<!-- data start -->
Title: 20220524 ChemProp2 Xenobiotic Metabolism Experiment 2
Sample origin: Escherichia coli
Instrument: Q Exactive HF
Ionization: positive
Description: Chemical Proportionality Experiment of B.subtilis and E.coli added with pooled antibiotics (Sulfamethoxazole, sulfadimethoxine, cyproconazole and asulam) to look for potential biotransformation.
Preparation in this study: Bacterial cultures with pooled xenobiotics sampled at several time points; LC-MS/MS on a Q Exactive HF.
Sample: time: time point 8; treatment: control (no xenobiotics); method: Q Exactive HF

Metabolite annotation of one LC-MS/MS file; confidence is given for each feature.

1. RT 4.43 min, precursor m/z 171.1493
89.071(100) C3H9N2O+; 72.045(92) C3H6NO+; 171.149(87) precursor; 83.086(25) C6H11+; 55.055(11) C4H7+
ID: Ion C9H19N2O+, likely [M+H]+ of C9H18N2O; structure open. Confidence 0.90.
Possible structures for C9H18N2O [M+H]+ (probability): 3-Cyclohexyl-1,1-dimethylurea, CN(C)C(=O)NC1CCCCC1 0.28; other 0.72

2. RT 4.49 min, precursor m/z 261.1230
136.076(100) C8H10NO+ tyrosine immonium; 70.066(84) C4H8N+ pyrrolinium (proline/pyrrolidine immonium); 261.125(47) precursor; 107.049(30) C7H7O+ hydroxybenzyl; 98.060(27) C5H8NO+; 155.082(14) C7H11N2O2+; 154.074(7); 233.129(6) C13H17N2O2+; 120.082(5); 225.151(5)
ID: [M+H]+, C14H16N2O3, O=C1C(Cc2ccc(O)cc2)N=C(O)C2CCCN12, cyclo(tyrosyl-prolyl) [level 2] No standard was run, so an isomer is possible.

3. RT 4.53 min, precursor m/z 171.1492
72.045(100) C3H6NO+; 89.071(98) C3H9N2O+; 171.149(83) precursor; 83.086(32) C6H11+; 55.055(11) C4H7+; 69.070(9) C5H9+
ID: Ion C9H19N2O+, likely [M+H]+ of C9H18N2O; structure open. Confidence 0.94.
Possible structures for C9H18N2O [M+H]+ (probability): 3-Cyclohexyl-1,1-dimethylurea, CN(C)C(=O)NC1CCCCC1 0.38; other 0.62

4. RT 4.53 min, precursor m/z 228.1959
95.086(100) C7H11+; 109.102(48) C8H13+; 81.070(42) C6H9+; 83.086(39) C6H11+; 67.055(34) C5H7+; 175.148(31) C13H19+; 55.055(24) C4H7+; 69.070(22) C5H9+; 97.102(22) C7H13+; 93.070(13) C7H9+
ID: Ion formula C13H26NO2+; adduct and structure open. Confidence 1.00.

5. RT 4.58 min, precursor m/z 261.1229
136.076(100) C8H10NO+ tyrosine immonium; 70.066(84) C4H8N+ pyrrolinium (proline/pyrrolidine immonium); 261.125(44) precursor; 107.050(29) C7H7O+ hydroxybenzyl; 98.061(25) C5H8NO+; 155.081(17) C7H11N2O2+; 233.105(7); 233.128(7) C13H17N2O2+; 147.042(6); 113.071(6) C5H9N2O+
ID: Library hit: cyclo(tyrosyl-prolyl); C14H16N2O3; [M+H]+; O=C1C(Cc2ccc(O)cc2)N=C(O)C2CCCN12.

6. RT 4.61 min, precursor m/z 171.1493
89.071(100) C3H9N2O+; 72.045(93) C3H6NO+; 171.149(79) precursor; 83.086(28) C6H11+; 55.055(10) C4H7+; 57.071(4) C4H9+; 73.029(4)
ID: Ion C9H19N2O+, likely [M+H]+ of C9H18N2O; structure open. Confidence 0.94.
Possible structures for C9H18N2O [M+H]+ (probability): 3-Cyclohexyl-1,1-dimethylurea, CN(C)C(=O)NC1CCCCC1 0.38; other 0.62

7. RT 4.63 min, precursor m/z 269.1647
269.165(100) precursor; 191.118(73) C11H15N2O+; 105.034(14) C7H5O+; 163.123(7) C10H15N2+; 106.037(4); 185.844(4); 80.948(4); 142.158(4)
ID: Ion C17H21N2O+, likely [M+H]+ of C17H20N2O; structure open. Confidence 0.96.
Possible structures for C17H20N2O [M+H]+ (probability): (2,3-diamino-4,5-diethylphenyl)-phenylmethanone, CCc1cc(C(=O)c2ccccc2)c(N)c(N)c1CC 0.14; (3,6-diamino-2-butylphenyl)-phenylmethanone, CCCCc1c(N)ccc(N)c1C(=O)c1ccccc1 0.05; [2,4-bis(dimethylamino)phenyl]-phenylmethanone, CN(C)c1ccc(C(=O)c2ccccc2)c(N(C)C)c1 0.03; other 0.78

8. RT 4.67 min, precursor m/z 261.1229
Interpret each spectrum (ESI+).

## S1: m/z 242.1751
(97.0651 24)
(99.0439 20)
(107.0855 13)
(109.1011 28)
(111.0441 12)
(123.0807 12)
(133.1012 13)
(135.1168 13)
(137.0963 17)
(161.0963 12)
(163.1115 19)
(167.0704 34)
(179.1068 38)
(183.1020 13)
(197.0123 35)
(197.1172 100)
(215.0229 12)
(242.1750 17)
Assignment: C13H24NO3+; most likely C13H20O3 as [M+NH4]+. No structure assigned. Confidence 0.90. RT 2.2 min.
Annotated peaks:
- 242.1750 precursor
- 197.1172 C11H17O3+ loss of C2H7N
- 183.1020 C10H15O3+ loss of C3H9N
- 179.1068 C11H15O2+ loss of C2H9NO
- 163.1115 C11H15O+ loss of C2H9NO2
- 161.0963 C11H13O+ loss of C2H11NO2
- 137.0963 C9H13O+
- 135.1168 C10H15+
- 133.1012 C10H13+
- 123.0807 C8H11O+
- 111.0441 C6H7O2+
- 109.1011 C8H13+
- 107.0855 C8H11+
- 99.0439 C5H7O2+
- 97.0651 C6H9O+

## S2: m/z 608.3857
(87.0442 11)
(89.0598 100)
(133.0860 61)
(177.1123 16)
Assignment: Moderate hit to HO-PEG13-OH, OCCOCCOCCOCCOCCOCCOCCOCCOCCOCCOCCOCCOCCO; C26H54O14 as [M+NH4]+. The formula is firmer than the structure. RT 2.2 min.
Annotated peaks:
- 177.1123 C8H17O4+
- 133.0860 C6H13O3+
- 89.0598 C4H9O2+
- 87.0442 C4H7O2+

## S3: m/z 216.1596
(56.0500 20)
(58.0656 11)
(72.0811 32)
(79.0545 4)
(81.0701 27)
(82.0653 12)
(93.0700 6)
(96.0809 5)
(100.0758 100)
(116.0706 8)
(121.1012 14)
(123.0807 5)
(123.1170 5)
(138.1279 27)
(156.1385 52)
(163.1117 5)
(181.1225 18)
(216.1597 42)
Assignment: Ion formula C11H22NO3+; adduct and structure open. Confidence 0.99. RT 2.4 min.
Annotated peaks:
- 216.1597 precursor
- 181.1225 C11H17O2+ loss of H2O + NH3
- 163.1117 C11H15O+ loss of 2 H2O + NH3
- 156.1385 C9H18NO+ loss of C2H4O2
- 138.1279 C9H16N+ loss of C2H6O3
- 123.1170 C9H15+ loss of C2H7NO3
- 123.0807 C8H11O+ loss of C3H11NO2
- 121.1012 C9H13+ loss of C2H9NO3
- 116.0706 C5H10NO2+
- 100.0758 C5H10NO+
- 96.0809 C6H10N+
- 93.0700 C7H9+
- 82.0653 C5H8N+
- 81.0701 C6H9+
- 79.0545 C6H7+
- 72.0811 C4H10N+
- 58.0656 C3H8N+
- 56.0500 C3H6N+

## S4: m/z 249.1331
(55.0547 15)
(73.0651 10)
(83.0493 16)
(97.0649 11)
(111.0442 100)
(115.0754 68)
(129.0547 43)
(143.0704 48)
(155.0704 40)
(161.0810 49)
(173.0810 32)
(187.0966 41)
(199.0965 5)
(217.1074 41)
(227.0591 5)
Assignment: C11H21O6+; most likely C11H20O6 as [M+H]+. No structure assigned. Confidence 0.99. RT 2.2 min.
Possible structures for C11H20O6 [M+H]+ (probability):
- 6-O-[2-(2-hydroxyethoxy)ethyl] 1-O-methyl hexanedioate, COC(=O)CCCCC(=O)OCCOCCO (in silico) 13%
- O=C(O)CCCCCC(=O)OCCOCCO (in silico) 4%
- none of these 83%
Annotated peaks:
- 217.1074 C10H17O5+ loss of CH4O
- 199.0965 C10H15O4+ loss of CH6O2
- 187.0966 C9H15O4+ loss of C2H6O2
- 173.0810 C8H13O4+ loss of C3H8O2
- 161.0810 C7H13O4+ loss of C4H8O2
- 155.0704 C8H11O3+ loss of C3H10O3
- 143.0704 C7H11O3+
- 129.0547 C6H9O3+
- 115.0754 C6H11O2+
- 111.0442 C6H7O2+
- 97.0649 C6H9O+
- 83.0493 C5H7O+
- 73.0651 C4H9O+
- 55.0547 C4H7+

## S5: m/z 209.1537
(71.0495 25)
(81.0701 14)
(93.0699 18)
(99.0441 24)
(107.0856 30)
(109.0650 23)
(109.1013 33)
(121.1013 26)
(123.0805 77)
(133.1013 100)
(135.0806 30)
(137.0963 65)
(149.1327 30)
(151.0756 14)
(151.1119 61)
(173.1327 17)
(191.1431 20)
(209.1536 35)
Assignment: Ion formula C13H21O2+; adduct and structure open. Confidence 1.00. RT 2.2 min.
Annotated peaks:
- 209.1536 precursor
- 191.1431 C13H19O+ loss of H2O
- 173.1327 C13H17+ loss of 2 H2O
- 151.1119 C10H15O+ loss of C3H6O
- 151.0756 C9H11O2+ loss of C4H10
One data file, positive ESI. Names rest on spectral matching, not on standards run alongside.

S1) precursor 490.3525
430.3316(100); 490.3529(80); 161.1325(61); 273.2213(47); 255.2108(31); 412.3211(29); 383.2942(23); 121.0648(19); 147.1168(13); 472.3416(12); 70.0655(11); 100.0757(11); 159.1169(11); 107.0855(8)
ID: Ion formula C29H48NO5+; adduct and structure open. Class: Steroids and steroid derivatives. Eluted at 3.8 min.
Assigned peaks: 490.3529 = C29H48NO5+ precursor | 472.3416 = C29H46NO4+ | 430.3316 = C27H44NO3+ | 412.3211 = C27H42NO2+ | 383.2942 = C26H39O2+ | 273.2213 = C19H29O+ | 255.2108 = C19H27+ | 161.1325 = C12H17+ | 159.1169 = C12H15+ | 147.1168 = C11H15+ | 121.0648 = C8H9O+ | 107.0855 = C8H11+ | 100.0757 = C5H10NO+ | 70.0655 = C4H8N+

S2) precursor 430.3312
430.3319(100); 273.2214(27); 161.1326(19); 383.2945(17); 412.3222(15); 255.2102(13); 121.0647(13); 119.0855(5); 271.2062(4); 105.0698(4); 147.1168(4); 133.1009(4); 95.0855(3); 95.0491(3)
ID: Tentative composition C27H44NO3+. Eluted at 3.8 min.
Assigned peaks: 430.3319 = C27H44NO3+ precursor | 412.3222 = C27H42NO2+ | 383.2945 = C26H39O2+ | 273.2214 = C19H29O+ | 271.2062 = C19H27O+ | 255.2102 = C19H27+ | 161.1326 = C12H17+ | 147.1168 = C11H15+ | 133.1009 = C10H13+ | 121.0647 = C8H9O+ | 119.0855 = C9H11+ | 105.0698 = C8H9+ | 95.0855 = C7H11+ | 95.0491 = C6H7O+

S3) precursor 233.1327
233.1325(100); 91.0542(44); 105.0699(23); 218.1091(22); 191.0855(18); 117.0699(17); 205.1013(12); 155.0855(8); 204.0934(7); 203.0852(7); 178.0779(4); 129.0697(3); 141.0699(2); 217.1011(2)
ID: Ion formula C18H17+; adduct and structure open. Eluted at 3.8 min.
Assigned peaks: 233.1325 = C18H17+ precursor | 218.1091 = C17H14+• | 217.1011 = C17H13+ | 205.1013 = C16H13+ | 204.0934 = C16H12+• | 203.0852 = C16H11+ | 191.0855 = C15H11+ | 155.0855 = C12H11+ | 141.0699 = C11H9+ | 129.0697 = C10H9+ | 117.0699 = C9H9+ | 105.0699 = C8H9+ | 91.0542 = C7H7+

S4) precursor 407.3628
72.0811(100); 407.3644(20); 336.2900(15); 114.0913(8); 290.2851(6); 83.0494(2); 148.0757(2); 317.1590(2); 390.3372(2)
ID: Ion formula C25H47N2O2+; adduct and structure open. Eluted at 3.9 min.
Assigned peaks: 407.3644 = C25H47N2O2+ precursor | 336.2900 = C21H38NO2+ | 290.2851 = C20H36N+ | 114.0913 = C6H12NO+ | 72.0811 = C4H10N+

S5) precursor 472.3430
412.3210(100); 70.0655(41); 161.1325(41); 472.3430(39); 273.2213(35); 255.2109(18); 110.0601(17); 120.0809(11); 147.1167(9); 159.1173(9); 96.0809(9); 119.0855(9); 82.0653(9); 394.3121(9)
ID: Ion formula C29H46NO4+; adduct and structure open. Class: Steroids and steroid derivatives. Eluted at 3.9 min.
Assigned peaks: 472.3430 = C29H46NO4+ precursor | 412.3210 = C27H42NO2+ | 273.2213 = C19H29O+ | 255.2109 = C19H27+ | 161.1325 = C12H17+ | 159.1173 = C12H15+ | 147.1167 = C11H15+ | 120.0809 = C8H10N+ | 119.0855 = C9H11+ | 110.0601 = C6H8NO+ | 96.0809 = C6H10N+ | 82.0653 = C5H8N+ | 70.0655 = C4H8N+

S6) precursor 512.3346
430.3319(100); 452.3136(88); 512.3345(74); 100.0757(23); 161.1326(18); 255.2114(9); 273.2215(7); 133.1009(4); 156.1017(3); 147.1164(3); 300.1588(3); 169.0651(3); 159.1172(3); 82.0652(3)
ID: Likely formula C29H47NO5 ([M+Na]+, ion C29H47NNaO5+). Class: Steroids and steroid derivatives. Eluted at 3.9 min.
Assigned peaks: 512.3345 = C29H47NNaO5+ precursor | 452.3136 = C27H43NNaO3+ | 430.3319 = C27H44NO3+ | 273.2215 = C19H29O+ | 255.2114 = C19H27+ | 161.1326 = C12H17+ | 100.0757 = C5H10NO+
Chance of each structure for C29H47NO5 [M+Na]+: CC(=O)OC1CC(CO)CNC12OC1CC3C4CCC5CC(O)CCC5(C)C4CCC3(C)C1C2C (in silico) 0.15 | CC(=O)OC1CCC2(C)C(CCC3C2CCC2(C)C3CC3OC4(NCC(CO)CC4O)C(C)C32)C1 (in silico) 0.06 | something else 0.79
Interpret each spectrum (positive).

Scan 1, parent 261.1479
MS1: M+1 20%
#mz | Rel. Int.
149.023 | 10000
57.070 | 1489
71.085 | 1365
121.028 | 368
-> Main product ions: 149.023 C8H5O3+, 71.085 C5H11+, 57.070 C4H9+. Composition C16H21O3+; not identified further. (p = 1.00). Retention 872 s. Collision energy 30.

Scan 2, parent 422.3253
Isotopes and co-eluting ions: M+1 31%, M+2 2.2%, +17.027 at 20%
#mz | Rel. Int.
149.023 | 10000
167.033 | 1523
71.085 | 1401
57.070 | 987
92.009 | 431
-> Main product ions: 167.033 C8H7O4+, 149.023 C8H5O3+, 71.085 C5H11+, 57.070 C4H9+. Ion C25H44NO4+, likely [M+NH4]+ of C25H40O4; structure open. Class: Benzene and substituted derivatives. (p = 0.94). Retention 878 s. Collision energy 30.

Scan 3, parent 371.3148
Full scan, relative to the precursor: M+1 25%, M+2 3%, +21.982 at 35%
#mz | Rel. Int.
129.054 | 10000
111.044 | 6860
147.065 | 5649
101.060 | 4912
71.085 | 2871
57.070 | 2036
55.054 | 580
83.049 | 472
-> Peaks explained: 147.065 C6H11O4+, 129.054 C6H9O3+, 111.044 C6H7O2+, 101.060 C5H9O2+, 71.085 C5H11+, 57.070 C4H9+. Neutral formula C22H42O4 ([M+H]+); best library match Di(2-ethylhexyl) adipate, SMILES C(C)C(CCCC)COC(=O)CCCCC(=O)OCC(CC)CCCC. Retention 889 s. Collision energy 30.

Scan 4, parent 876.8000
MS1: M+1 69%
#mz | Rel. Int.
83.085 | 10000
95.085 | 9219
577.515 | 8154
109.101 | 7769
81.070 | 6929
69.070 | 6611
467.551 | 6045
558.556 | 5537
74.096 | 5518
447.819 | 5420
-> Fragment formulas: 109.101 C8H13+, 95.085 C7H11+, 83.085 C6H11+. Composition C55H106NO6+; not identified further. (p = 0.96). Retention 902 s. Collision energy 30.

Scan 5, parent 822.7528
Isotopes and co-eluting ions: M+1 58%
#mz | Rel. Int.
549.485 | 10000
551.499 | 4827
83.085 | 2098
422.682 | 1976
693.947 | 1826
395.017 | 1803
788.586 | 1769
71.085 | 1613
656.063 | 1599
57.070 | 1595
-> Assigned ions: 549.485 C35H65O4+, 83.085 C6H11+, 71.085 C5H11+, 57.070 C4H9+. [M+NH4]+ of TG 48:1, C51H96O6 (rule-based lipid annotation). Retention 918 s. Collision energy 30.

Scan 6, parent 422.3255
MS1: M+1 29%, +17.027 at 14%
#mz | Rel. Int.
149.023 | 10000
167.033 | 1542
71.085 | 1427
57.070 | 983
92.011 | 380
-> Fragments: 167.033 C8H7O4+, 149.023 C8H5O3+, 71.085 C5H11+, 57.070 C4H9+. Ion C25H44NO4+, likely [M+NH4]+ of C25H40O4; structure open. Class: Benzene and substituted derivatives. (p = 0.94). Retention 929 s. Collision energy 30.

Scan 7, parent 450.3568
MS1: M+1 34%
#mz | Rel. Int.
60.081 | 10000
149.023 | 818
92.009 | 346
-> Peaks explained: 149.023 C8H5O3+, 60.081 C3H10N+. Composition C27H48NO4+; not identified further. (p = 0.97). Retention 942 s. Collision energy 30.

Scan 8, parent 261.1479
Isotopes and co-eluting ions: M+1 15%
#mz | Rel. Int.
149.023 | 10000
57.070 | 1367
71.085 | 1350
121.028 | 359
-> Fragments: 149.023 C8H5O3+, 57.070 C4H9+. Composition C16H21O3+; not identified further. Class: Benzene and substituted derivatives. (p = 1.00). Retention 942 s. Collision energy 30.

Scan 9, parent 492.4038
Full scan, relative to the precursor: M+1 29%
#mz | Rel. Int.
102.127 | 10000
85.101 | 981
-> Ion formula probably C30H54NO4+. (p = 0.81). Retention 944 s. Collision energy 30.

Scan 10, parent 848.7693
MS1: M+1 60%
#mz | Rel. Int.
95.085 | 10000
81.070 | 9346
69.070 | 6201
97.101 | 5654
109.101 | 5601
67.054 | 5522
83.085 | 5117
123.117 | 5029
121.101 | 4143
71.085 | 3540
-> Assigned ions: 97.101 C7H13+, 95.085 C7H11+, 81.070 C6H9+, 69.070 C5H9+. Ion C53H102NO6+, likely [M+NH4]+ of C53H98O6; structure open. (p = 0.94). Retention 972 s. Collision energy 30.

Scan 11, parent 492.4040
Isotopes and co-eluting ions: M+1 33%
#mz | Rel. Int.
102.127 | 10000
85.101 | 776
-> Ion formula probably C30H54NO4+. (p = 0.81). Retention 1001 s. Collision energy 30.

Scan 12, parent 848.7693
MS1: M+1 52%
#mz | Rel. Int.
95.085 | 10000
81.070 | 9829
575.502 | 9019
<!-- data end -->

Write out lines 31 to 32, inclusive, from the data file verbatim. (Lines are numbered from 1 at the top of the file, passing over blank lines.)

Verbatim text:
269.165(100) precursor; 191.118(73) C11H15N2O+; 105.034(14) C7H5O+; 163.123(7) C10H15N2+; 106.037(4); 185.844(4); 80.948(4); 142.158(4)
ID: Ion C17H21N2O+, likely [M+H]+ of C17H20N2O; structure open. Confidence 0.96.